Go Run!

Here is a comprehensive list of ALL the times when it is advisable to miss a scheduled run:

Number One.  When it would make you a worse runner or a scoundrel.

That’s it.  No other rules apply.  It’s only a little more complicated than that.

Obviously, if running would be injurious to you, then it would make you a worse runner.  Don’t run if you would injure yourself more.  If you’re just sore, go run.  If you ran twenty miles yesterday, then running twenty more miles today would probably make you a worse a runner too.  It’s all just common sense.

It’s the scoundrel part that makes it more complicated.  For example, you would be a scoundrel to run instead of going to your best friend’s anniversary party.  That part’s simple.  However, the complexity comes from the fact that there is probably sometime during the day when you can fit that run in.  Can you get up a little earlier?  Note that getting up earlier neither makes you a worse runner nor a scoundrel.

Sick?  How sick are you?  Tired? So what.  Is it raining?  Snowing? You get wet on purpose every day when you take a shower; it won’t hurt you.  Don’t feel like it.  You’ll be fine once you get going.

Stop the excuses. Make some time.  Go for a run.

Christianity is just as simple.  There is one way:  John 14:6 says, “Jesus said to him, “I am the way, the truth, and the life. No one comes to the Father except through Me.”  You either believe Christ is the answer or you don’t.  It’s black and white, simple as pie.  Once you believe that, it gets a little more complex as we struggle to become more Christ-like, but, just like there is one rule for whether or not you run, there is one rule for whether or not you’re going to Heaven.

It’s a convoluted world out there, but there are some things that are still uncomplicated.  I like simplicity.


Recovery Runs

I love recovery runs. There is no pressure to accomplish any particular goal except to cover a certain distance or time. The idea is to work some soreness out of your legs and you don’t have to run hard to do it. As a matter of fact, you have to run slow. I always run a recovery run the day after a hard run. Running hard will take its toll on your body and it needs rest. I believe active rest is best that day after a hard workout or race and an easy recovery run is perfect.   If I am going to take a day off, I would prefer it to be the day after a recovery run. Your legs get stiff with lactic acid build up from running fast and an easy run will help to alleviate that soreness.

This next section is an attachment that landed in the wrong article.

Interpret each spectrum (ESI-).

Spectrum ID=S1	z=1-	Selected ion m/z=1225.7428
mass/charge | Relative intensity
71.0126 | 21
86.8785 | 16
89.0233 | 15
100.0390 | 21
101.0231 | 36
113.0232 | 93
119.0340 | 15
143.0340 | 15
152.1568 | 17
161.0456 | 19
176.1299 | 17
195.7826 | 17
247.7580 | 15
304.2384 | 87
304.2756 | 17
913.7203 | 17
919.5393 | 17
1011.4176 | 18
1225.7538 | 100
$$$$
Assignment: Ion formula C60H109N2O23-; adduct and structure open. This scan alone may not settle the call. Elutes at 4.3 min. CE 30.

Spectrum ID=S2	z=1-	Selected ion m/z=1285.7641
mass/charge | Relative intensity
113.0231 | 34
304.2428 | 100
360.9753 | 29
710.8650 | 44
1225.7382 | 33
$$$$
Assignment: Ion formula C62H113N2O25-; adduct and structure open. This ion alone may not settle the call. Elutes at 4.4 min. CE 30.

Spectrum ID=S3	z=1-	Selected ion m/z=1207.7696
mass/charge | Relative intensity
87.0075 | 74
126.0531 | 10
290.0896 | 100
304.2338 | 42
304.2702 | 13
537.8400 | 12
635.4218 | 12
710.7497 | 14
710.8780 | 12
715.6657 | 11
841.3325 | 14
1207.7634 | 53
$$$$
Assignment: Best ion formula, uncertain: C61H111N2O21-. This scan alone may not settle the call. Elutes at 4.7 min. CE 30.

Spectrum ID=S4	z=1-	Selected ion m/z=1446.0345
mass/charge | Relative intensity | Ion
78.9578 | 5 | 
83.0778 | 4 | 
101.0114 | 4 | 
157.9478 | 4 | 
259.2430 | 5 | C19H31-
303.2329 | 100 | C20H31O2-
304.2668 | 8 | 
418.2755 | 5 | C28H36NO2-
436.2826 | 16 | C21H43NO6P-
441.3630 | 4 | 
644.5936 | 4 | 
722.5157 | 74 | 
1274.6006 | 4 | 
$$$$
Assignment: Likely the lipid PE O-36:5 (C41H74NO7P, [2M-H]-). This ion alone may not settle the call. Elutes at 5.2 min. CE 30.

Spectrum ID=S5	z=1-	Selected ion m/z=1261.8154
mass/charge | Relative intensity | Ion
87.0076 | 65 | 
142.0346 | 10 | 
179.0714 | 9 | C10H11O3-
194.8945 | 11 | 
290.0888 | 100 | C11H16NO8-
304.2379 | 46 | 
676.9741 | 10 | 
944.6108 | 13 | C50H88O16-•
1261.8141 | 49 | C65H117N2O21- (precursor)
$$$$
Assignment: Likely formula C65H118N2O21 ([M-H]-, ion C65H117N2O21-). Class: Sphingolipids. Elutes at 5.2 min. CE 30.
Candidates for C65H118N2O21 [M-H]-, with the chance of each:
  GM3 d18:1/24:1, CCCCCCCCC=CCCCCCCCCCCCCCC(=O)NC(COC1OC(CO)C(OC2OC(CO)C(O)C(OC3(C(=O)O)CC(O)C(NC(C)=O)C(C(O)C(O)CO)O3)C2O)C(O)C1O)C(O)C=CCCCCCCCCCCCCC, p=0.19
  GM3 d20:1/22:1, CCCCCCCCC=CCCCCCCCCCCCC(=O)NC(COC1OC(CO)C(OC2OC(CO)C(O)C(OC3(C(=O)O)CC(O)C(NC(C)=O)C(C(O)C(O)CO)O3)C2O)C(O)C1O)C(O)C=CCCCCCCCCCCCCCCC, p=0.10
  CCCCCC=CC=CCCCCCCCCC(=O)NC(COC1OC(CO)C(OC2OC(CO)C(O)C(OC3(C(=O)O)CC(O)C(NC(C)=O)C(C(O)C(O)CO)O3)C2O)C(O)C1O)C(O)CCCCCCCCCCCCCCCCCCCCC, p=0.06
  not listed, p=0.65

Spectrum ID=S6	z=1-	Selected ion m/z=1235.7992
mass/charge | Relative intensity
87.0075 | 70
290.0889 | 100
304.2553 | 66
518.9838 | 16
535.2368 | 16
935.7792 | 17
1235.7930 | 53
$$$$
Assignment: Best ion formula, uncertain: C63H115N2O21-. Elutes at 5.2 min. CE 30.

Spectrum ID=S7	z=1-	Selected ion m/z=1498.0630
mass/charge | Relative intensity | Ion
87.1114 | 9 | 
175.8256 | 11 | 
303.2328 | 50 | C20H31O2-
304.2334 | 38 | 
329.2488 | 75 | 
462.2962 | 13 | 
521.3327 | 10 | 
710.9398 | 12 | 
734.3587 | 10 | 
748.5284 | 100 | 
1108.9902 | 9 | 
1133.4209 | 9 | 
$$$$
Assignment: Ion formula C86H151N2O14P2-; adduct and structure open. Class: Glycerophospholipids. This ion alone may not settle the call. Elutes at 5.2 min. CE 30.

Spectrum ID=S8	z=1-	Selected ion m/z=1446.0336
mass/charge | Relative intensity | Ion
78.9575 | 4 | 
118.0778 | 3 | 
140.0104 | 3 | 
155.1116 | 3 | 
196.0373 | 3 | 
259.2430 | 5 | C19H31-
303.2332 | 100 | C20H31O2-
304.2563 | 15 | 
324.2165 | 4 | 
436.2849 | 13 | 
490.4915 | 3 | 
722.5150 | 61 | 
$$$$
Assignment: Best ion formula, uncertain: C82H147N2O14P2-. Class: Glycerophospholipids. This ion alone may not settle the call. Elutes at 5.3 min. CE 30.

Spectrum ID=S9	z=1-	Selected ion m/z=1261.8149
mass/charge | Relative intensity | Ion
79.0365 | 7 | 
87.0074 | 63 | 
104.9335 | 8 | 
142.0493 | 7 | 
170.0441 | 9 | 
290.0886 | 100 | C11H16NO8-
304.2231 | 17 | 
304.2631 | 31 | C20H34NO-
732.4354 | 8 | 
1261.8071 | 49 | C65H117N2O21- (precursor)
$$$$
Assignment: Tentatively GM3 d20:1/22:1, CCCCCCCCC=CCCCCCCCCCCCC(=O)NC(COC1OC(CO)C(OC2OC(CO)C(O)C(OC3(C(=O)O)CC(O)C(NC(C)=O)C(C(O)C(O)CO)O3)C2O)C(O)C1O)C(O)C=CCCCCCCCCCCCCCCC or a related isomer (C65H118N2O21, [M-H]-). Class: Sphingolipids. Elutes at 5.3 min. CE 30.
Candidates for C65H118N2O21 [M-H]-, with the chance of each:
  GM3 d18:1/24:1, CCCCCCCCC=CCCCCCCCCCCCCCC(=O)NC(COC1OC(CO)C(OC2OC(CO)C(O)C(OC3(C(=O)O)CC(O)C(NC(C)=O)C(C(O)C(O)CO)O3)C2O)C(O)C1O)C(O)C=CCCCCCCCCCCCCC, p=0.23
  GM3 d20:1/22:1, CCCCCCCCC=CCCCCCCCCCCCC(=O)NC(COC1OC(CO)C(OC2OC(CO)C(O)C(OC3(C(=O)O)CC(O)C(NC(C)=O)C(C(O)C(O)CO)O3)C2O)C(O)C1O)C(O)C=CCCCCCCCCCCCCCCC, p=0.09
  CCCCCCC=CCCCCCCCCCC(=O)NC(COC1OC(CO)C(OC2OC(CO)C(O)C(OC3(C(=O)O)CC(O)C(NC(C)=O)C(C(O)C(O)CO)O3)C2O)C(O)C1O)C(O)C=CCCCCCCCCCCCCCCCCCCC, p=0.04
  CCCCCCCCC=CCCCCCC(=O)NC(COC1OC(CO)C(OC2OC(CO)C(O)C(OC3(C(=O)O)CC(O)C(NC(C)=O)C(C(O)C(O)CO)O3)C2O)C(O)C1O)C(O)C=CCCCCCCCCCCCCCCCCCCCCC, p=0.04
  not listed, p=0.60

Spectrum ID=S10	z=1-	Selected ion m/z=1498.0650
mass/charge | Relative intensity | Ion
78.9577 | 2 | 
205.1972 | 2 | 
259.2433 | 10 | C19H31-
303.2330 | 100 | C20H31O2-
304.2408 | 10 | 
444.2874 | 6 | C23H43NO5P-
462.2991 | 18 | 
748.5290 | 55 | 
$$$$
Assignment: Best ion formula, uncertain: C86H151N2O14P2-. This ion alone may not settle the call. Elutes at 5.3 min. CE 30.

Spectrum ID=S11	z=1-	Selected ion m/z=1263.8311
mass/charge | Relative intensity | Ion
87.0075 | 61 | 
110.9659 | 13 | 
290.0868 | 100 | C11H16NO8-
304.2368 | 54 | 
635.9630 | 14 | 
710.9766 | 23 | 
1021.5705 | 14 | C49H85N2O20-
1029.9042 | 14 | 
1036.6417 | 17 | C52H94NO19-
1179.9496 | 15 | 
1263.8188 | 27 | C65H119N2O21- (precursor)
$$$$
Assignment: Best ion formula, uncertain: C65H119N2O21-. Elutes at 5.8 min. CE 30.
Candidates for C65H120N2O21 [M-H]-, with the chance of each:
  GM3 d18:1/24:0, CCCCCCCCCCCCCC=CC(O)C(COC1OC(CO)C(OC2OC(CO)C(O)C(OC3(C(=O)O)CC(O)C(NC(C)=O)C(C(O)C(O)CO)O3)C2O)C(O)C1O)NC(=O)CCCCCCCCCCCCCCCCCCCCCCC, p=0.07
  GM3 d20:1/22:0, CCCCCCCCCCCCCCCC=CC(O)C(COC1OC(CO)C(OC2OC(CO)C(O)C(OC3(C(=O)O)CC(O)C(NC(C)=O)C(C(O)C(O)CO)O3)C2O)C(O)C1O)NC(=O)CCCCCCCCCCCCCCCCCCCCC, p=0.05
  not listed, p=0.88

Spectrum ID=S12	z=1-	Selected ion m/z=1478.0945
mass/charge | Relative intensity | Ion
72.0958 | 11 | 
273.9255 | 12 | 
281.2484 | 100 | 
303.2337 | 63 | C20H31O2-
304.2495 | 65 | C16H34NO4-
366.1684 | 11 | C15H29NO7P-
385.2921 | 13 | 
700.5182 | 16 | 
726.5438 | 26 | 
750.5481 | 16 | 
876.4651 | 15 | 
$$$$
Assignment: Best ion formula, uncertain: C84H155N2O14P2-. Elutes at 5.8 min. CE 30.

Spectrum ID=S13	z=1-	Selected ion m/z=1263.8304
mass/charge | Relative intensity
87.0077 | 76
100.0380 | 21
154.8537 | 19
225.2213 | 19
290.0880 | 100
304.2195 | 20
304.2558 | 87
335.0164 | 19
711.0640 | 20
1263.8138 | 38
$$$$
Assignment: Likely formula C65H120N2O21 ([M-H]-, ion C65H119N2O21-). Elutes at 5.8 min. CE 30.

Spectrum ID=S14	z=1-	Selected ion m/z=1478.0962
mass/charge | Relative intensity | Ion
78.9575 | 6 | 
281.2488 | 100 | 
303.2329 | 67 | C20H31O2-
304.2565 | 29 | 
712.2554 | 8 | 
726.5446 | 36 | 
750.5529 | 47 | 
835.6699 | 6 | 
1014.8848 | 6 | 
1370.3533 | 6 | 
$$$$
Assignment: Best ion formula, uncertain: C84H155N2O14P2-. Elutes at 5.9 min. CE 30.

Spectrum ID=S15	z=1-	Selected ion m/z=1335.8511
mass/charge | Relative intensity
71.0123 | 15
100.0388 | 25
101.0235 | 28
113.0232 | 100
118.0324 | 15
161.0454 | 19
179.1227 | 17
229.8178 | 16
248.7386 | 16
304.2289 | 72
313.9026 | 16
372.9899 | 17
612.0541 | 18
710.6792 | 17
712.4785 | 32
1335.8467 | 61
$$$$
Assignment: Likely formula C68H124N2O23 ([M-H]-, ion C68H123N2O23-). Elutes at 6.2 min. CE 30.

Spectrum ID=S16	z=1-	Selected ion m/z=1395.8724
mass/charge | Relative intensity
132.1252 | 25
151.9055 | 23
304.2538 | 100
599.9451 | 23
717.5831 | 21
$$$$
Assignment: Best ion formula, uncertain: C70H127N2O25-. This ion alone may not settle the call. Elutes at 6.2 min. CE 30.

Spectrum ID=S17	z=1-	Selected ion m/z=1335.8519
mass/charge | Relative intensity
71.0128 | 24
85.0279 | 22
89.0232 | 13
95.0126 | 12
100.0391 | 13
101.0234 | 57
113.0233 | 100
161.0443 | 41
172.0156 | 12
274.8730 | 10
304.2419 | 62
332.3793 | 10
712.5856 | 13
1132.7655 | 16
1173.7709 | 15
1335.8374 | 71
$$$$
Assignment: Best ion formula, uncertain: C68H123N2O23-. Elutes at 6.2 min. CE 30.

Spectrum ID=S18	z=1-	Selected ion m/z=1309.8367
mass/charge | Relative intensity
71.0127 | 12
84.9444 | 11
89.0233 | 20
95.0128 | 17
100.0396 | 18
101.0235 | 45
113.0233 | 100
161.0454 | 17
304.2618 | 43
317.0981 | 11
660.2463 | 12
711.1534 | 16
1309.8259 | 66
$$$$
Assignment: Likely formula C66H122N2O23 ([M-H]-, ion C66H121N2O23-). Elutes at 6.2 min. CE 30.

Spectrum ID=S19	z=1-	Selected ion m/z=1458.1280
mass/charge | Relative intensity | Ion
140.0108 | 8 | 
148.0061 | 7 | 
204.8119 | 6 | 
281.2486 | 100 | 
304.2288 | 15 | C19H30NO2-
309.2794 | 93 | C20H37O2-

So how do you go about a recovery run? Easy. That’s the key. A couple of minutes slower than your regular pace is not too slow. A little faster is okay, but not necessary. At the fastest, thirty seconds to a minute slower than your average run is appropriate. Run slow, take it easy, and enjoy the lower effort! Think of it like lying on the beach, or relaxing to a good movie. I always think about recovery runs as a reward for working so hard the day before.

Recovery runs will help to prevent injury. Keeping your legs as loose as possible is an important part of keeping yourself on the healthy track. In addition to the run, take time to stretch when done. Pay attention to particularly sensitive muscle groups and spend a little more time on those, gently stretching them.

If it is important to run easy the day after a hard workout, it is even more important to recover from a race. The longer the race, the longer the recovery needs to be. My (and a lot of other folks) rule of thumb is a day of easy running for each mile of the race. For a 5K, I will run a recovery run the day after the race and then at least two more easy days before getting back to hard running again. For a marathon, I will run recovery runs for a week and then run easy for another two to three weeks before attempting to run hard again.

2 Corinthians 5:17 says, “Therefore, if anyone is in Christ, he is a new creature; the old things passed away; behold, new things have come.” It’s a good way to look at recovery runs. Each race is the end of a journey, some short and some long. Either way, new beginnings are always intriguing. Any time we are tested and we become tired and worn; it is good to remember that we are New Creatures in God’s eyes.

  • Recovery runs are a reward for working hard. Enjoy them without guilt!
  • As a rule of thumb, run one easy day for each mile of a race to ensure your body is ready to get back to hard running.
  • Each mountain we climb, whether a race or difficult life circumstances, new beginnings are welcome. But nothing beats the new beginning of becoming a new creature in Christ!

An excerpt from Devotions v1.  Pick up a copy today at www.RunforGod.com.